Gorillas, bears, minions, pikachus, Scoobies.

Gorillas, bears, minions, pikachus, Scoobies.

The morning before the party started, one of the fest organizers saw me walking near the Century bar about 7 a.m. and he shouted at me, out his truck window: “Goin’ to the Century for shots before this shit starts, or what?”

Saturday rain, from under the Lions Club beer tent toward the Festival Stage.

Saturday rain, from under the Lions Club beer tent toward the Festival Stage.

I spent most of my Byronfest as a volunteer fetching beer, “Ritas” (Lime-A-Rita et al), and other beverages, and counting the distributions. A Byronfest organizer saw me drinking a bottle of water Friday evening and said to me, “Hey, you’re the beer supervisor, not the water supervisor.”

Kashmir covered Led Zeppelin songs Saturday night.

Kashmir covered Led Zeppelin songs Saturday night. “Robert Plant” seemed to be wearing a wig.

In their cover of “Moby Dick,” Kashmir’s drummer played a minutes-long drum solo, which involved both a timpani and a gong. I heard the whole solo, but I think I zoned out and my attention wandered a couple times.

Carnival reflected in the city building's west side.

Carnival reflected in the city building’s west side.

I heard a carnival barker trochaically yell, “STEP right UP, ya WIN.”

Phone checking in parallel, Saturday, under the Lions Club beer tent.

Phone checking in parallel, Saturday, under the Lions Club beer tent.

One of the Byronfest organizers asked me to fetch beer from the locked reefer while she borrowed my keys to get ice from the locked ice trailer. I said I’d just go with her to get the ice because if I gave her my keys, I’d have nothing to do but stand around and look pretty. She didn’t laugh.



My wife and I ate dinner at a restaurant just outside one of the festival entrances. “Look,” I said to her at 7:52 p.m. Friday, “people keep showing up to this thing.”

After I took this picture, I was told that this portable stage is licensed in Canada because great taxes would be paid to license it in the U.S. I don't have any reason to believe, or not believe, the stranger who told me that.

After I took this picture, I was told that this portable stage is licensed in Canada because great taxes would be paid to license it in the U.S. I don’t have any reason to believe, or not believe, the stranger who told me that.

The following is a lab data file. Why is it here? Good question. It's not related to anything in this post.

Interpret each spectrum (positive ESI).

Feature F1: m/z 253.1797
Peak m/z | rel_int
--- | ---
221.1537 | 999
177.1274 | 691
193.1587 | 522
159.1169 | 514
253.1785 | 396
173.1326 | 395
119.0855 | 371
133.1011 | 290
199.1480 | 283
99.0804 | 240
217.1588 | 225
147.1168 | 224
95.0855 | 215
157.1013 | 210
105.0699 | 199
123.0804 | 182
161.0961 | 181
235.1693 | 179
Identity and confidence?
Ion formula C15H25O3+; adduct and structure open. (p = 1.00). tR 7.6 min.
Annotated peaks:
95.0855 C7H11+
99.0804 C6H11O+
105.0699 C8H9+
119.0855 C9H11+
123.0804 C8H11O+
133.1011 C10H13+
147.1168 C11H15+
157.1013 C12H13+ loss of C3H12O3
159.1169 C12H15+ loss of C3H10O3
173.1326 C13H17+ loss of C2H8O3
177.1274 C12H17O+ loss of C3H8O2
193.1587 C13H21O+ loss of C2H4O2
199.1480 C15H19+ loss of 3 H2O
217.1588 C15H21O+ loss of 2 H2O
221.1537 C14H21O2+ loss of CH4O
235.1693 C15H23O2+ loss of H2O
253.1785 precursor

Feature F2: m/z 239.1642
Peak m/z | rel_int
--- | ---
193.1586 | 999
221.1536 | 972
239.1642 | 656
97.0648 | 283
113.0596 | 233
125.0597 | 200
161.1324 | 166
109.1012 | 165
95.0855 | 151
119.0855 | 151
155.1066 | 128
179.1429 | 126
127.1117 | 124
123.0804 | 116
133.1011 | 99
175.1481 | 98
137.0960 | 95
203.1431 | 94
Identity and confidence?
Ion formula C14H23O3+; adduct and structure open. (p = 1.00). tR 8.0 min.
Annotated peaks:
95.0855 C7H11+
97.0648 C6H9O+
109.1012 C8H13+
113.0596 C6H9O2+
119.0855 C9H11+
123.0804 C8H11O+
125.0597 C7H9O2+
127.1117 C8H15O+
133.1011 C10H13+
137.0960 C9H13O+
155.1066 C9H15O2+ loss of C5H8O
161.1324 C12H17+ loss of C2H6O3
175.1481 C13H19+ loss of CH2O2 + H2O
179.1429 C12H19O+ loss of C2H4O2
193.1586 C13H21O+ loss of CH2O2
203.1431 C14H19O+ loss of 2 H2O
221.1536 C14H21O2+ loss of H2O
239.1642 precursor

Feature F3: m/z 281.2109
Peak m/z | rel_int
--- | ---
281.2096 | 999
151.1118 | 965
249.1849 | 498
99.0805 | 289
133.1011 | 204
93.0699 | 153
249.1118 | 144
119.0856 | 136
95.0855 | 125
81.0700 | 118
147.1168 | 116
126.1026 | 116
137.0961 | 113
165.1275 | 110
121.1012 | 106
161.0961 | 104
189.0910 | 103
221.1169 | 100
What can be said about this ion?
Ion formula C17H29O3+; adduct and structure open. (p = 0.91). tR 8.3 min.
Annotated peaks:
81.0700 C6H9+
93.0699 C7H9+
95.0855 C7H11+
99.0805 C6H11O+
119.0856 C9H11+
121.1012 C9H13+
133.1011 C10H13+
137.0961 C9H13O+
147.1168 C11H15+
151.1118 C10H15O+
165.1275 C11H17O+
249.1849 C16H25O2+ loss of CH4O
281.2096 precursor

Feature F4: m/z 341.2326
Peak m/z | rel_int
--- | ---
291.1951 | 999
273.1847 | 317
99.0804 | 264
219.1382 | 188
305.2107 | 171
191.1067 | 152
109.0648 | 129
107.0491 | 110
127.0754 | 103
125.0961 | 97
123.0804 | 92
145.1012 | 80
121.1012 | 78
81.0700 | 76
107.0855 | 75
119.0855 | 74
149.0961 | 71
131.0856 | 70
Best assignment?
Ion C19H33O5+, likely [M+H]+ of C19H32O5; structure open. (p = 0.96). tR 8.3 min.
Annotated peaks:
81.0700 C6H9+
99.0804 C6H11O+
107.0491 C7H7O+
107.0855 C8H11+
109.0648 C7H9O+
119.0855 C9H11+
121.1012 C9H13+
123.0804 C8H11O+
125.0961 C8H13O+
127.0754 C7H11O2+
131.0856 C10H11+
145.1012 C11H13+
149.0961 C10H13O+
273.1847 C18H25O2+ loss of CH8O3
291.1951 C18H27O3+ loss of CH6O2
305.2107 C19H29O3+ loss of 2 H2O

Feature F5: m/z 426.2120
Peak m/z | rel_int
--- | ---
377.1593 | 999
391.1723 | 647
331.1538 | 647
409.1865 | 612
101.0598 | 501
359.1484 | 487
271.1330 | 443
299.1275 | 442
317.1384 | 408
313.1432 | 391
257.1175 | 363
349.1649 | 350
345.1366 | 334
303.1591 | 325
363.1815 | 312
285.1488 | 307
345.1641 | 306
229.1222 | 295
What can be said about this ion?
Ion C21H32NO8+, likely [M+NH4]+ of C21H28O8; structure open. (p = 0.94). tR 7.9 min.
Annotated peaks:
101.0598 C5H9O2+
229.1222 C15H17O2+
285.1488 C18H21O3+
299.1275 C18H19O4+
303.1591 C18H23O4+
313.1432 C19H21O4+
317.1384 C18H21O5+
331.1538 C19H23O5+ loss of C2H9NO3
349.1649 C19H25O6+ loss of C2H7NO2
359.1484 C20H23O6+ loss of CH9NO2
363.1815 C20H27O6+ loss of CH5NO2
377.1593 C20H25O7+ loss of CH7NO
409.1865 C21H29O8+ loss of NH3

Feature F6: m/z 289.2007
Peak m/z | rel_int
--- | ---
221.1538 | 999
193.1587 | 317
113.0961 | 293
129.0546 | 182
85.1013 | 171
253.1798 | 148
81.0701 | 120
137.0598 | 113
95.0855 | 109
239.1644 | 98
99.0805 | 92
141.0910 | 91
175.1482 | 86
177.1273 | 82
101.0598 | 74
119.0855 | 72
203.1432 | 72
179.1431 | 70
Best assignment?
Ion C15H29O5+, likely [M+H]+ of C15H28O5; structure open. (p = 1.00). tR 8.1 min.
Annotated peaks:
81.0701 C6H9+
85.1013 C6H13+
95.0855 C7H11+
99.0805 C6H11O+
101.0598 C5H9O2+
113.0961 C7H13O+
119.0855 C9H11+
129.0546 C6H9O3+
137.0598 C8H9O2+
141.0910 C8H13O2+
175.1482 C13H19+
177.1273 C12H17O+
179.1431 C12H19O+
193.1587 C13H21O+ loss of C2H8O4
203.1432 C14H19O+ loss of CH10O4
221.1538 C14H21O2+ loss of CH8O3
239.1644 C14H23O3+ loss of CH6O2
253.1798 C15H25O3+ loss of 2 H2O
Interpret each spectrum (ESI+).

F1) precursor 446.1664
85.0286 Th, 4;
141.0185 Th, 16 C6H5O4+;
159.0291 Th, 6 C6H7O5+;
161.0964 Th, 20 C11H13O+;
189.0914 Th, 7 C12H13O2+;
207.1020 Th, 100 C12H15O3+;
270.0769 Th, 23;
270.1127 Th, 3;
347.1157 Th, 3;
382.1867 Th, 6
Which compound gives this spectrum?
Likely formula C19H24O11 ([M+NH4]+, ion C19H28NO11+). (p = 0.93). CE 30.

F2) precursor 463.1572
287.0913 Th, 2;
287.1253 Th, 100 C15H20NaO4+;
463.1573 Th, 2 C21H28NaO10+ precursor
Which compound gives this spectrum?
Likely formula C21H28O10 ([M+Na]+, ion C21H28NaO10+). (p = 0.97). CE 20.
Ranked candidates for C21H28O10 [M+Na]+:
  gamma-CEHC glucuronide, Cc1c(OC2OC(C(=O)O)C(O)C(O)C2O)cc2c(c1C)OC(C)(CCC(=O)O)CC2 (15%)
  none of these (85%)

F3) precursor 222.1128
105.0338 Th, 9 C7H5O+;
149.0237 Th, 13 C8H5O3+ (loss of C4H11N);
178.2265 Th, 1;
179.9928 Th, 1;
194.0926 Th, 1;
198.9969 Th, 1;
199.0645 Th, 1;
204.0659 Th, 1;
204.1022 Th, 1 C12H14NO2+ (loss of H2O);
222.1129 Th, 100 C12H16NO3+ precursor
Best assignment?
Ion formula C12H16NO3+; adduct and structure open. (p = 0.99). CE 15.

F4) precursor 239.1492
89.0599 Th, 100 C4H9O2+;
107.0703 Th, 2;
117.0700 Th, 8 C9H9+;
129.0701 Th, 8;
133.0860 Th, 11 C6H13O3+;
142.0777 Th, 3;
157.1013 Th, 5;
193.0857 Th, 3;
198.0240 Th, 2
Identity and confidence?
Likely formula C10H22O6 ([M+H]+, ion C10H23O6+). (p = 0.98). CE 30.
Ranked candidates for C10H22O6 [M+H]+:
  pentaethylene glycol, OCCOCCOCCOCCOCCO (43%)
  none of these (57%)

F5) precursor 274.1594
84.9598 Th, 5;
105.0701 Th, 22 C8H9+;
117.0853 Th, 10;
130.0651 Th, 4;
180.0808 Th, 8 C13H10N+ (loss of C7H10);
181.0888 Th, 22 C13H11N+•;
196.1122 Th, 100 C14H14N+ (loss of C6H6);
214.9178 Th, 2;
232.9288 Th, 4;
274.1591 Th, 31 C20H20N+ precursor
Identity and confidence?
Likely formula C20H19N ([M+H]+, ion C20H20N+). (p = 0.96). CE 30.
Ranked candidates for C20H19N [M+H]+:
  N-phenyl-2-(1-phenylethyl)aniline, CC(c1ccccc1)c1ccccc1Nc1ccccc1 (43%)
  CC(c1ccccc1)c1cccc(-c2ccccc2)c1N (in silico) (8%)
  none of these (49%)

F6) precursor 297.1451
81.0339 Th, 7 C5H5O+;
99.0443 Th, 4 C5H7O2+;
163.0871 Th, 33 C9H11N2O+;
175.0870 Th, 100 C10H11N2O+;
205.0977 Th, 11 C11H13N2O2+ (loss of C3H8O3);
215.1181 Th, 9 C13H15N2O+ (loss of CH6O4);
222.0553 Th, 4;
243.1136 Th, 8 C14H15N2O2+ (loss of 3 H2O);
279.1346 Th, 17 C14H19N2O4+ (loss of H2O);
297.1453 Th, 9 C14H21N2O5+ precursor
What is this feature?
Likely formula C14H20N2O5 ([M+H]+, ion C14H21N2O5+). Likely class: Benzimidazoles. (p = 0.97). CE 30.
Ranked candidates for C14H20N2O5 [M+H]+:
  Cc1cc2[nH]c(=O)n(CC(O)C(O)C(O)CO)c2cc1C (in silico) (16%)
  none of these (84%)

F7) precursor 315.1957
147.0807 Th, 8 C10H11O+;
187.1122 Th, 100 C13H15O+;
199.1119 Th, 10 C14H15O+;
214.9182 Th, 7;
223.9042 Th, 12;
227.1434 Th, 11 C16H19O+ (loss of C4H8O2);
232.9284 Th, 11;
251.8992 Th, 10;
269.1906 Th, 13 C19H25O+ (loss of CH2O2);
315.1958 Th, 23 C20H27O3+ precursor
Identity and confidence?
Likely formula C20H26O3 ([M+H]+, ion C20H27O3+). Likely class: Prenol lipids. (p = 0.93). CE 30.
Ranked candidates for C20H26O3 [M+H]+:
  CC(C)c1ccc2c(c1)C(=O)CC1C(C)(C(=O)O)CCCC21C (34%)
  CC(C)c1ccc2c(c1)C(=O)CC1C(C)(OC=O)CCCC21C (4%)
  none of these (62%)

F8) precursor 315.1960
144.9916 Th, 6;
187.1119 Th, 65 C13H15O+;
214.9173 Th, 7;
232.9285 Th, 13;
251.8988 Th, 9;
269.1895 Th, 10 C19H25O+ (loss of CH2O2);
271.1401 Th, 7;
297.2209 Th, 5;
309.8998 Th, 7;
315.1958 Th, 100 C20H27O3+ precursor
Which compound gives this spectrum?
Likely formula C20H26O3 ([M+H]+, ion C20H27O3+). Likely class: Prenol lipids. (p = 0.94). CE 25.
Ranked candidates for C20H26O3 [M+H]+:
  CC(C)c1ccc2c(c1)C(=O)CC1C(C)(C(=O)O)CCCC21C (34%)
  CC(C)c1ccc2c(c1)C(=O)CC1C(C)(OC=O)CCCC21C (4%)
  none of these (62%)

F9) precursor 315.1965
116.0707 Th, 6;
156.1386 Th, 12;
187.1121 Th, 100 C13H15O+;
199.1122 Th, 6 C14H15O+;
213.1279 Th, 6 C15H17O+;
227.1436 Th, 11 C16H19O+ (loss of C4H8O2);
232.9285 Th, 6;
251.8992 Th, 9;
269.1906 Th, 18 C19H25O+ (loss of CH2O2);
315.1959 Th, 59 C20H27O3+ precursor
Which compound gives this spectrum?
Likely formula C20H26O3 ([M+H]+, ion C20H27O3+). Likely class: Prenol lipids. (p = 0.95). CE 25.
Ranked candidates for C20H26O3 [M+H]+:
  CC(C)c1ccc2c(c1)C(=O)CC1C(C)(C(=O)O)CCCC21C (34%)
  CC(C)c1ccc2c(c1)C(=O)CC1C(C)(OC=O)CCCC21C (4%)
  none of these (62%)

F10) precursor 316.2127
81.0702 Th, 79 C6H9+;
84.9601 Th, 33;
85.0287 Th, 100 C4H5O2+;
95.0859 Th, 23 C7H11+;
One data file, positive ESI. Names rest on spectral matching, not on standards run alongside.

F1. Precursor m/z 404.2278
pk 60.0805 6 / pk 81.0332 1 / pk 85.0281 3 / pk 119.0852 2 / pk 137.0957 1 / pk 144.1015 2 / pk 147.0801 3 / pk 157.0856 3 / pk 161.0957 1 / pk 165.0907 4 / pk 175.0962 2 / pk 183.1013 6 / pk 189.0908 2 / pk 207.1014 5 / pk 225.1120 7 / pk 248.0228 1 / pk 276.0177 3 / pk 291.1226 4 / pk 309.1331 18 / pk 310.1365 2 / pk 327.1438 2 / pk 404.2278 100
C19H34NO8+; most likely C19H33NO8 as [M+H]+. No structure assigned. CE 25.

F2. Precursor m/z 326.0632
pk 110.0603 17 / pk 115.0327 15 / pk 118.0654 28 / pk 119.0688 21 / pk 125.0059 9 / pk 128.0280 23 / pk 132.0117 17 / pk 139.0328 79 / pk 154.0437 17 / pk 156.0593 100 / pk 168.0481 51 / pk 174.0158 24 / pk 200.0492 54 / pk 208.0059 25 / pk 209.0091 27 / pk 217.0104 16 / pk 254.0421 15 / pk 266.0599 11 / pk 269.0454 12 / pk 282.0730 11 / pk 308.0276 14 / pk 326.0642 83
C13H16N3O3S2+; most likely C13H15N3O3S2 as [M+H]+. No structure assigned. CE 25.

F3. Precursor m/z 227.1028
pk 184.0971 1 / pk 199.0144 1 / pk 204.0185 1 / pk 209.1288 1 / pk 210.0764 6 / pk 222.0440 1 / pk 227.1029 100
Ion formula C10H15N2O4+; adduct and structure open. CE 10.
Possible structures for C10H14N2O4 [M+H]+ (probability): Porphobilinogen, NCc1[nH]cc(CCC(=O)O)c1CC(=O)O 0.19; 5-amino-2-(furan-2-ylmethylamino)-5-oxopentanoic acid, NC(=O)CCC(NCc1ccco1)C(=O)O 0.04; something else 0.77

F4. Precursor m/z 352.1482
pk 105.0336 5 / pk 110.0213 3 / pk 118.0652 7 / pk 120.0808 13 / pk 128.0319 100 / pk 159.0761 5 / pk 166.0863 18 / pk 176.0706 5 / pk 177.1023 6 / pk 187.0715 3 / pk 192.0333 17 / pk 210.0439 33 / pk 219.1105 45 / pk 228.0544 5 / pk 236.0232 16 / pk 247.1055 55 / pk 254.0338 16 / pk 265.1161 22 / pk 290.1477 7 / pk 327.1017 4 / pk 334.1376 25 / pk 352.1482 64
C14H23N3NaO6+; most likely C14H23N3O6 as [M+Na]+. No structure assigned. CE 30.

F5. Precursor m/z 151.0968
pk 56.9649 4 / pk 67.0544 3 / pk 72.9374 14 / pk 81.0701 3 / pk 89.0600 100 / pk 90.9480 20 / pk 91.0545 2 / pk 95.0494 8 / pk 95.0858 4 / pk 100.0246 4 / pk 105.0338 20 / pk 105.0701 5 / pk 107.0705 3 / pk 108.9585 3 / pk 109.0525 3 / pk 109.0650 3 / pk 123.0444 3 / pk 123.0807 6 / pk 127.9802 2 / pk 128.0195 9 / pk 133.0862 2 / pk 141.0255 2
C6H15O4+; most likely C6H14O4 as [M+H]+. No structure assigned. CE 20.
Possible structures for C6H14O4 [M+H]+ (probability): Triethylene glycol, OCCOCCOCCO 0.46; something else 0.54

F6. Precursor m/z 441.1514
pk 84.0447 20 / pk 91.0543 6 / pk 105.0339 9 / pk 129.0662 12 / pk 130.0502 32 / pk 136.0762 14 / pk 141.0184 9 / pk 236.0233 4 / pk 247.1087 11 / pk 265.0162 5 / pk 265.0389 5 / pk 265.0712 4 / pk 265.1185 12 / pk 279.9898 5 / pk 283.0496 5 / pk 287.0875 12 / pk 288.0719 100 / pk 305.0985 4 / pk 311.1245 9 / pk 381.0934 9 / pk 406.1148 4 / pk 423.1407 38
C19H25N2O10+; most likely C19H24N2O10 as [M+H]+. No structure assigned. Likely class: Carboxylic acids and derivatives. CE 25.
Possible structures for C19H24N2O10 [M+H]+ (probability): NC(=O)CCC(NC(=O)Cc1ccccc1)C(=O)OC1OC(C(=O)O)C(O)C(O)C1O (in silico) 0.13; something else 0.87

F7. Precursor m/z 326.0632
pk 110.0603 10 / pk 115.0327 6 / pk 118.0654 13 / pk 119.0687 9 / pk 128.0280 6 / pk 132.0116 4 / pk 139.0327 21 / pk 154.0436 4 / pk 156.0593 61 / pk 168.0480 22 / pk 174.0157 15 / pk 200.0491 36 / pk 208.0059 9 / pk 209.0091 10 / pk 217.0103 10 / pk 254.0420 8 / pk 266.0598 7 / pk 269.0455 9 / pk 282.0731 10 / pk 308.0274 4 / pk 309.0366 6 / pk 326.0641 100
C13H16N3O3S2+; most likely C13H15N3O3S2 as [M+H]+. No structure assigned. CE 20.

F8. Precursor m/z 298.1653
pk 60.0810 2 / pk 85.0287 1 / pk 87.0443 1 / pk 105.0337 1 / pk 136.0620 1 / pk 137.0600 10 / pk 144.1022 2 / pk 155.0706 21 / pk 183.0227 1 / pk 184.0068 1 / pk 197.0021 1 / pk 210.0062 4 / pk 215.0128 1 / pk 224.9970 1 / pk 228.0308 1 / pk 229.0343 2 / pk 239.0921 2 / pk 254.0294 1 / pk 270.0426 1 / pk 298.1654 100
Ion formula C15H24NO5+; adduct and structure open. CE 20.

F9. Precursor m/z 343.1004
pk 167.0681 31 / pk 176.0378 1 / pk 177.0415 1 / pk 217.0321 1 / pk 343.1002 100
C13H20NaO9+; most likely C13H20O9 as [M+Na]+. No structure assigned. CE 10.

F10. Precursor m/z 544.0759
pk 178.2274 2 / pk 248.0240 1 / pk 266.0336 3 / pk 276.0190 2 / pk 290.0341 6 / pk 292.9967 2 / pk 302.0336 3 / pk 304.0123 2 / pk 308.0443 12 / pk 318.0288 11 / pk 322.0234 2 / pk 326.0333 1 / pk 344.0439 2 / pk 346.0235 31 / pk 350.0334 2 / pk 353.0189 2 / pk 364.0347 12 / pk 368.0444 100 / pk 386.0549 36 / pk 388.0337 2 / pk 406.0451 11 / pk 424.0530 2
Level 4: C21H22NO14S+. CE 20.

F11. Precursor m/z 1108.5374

I also brought soda to the local high school’s Key Club’s soda-selling tent. The advisor, who was in his first year, asked me whether I knew anything about another vendor who brought over a bucket of shaved ice and offered to trade it for free pop. I did not. Eventually, I was told, they made the exchange.


Friday night, I witnessed local TV anchor Whitney Martin take several attempts to throw a softball at the dunk-tank target before she ran up and pushed the target by hand and dunked a dude.

Magic Dave! Magic Dave asked me Saturday morning whom he should see about getting an extension cord to his performance location near his Magic Dave van. I didn't tell Magic Dave,

Magic Dave! Magic Dave asked me Saturday morning whom he should see about getting an extension cord to his performance location near his Magic Dave van. I didn’t tell Magic Dave, “Magic Dave, if you’re magic, why can’t you conjure your own electricity?”

Magic Dave brought my friend’s son up to participate in a trick involving red, white, and blue handkerchiefs becoming a U.S. flag. When Magic Dave finished the trick and said, “that really is the American flag,” the boy heckled from three feet away, “No, it isn’t!” My friend said his son had just seen the same trick done by a birthday party magician.

The reefer trailer for beer storage reflected in a serving table.

The reefer trailer for beer storage reflected in a serving table.

I wore a walkie-talkie during Byronfest. In a short duration, I heard: 1. a request for wasp spray to be brought to a ticket booth; 2. that some patron had put an admission wristband on too tight and wanted another; and 3. that an older gentleman wanted to bring his Coke onto festival grounds when signs clearly stated that no outside containers were permitted. But this man was the designated driver, and “he’s a veteran,” said the radio voice. I didn’t hear whether there was a dispensation.

At the parade Sunday, this blue-haired clown shouted,

At the parade Sunday, this blue-haired clown shouted, “How’s the party over here?” as he drove.

The parade announcer, seemingly reading from a script, described that there was a dunk tank fundraiser for a local preschool, and he encouraged the crowd to “go dunk Pastor Randy!”

Mo Pitney's Saturday night show. His vocal twang was strong for someone who grew up in Northern Illinois.

Mo Pitney’s Saturday night show. His vocal twang was strong for someone who grew up in Northern Illinois.

“In your arms, I’ve had the best, and I think the world should know,” sang a skinny dude I think was rising country star Mo Pitney during what looked like a practice or sound-check Saturday morning. I heard that line and thought, well, yeah, that pretty much sums up why anyone would ever write a love song.

Selfie with baby, foreground, and state's attorney, background.

Selfie with baby, foreground, and state’s attorney, background.

“I guess we’re ready to rock ‘n’ roll,” said the lead singer of the band Prowler at their 11 a.m. performance at the Festival Stage. He also said something about waking up the citizens of Byron. He said this to a dozen or so audience members.


A light rain Saturday afternoon lasted ’til about 8 p.m.

This person held up the parade for at least 2 minutes as she photographed.

During the “old tractor” section of the parade, this photographer held up the entire procession for at least 2 minutes as she pressed buttons or something.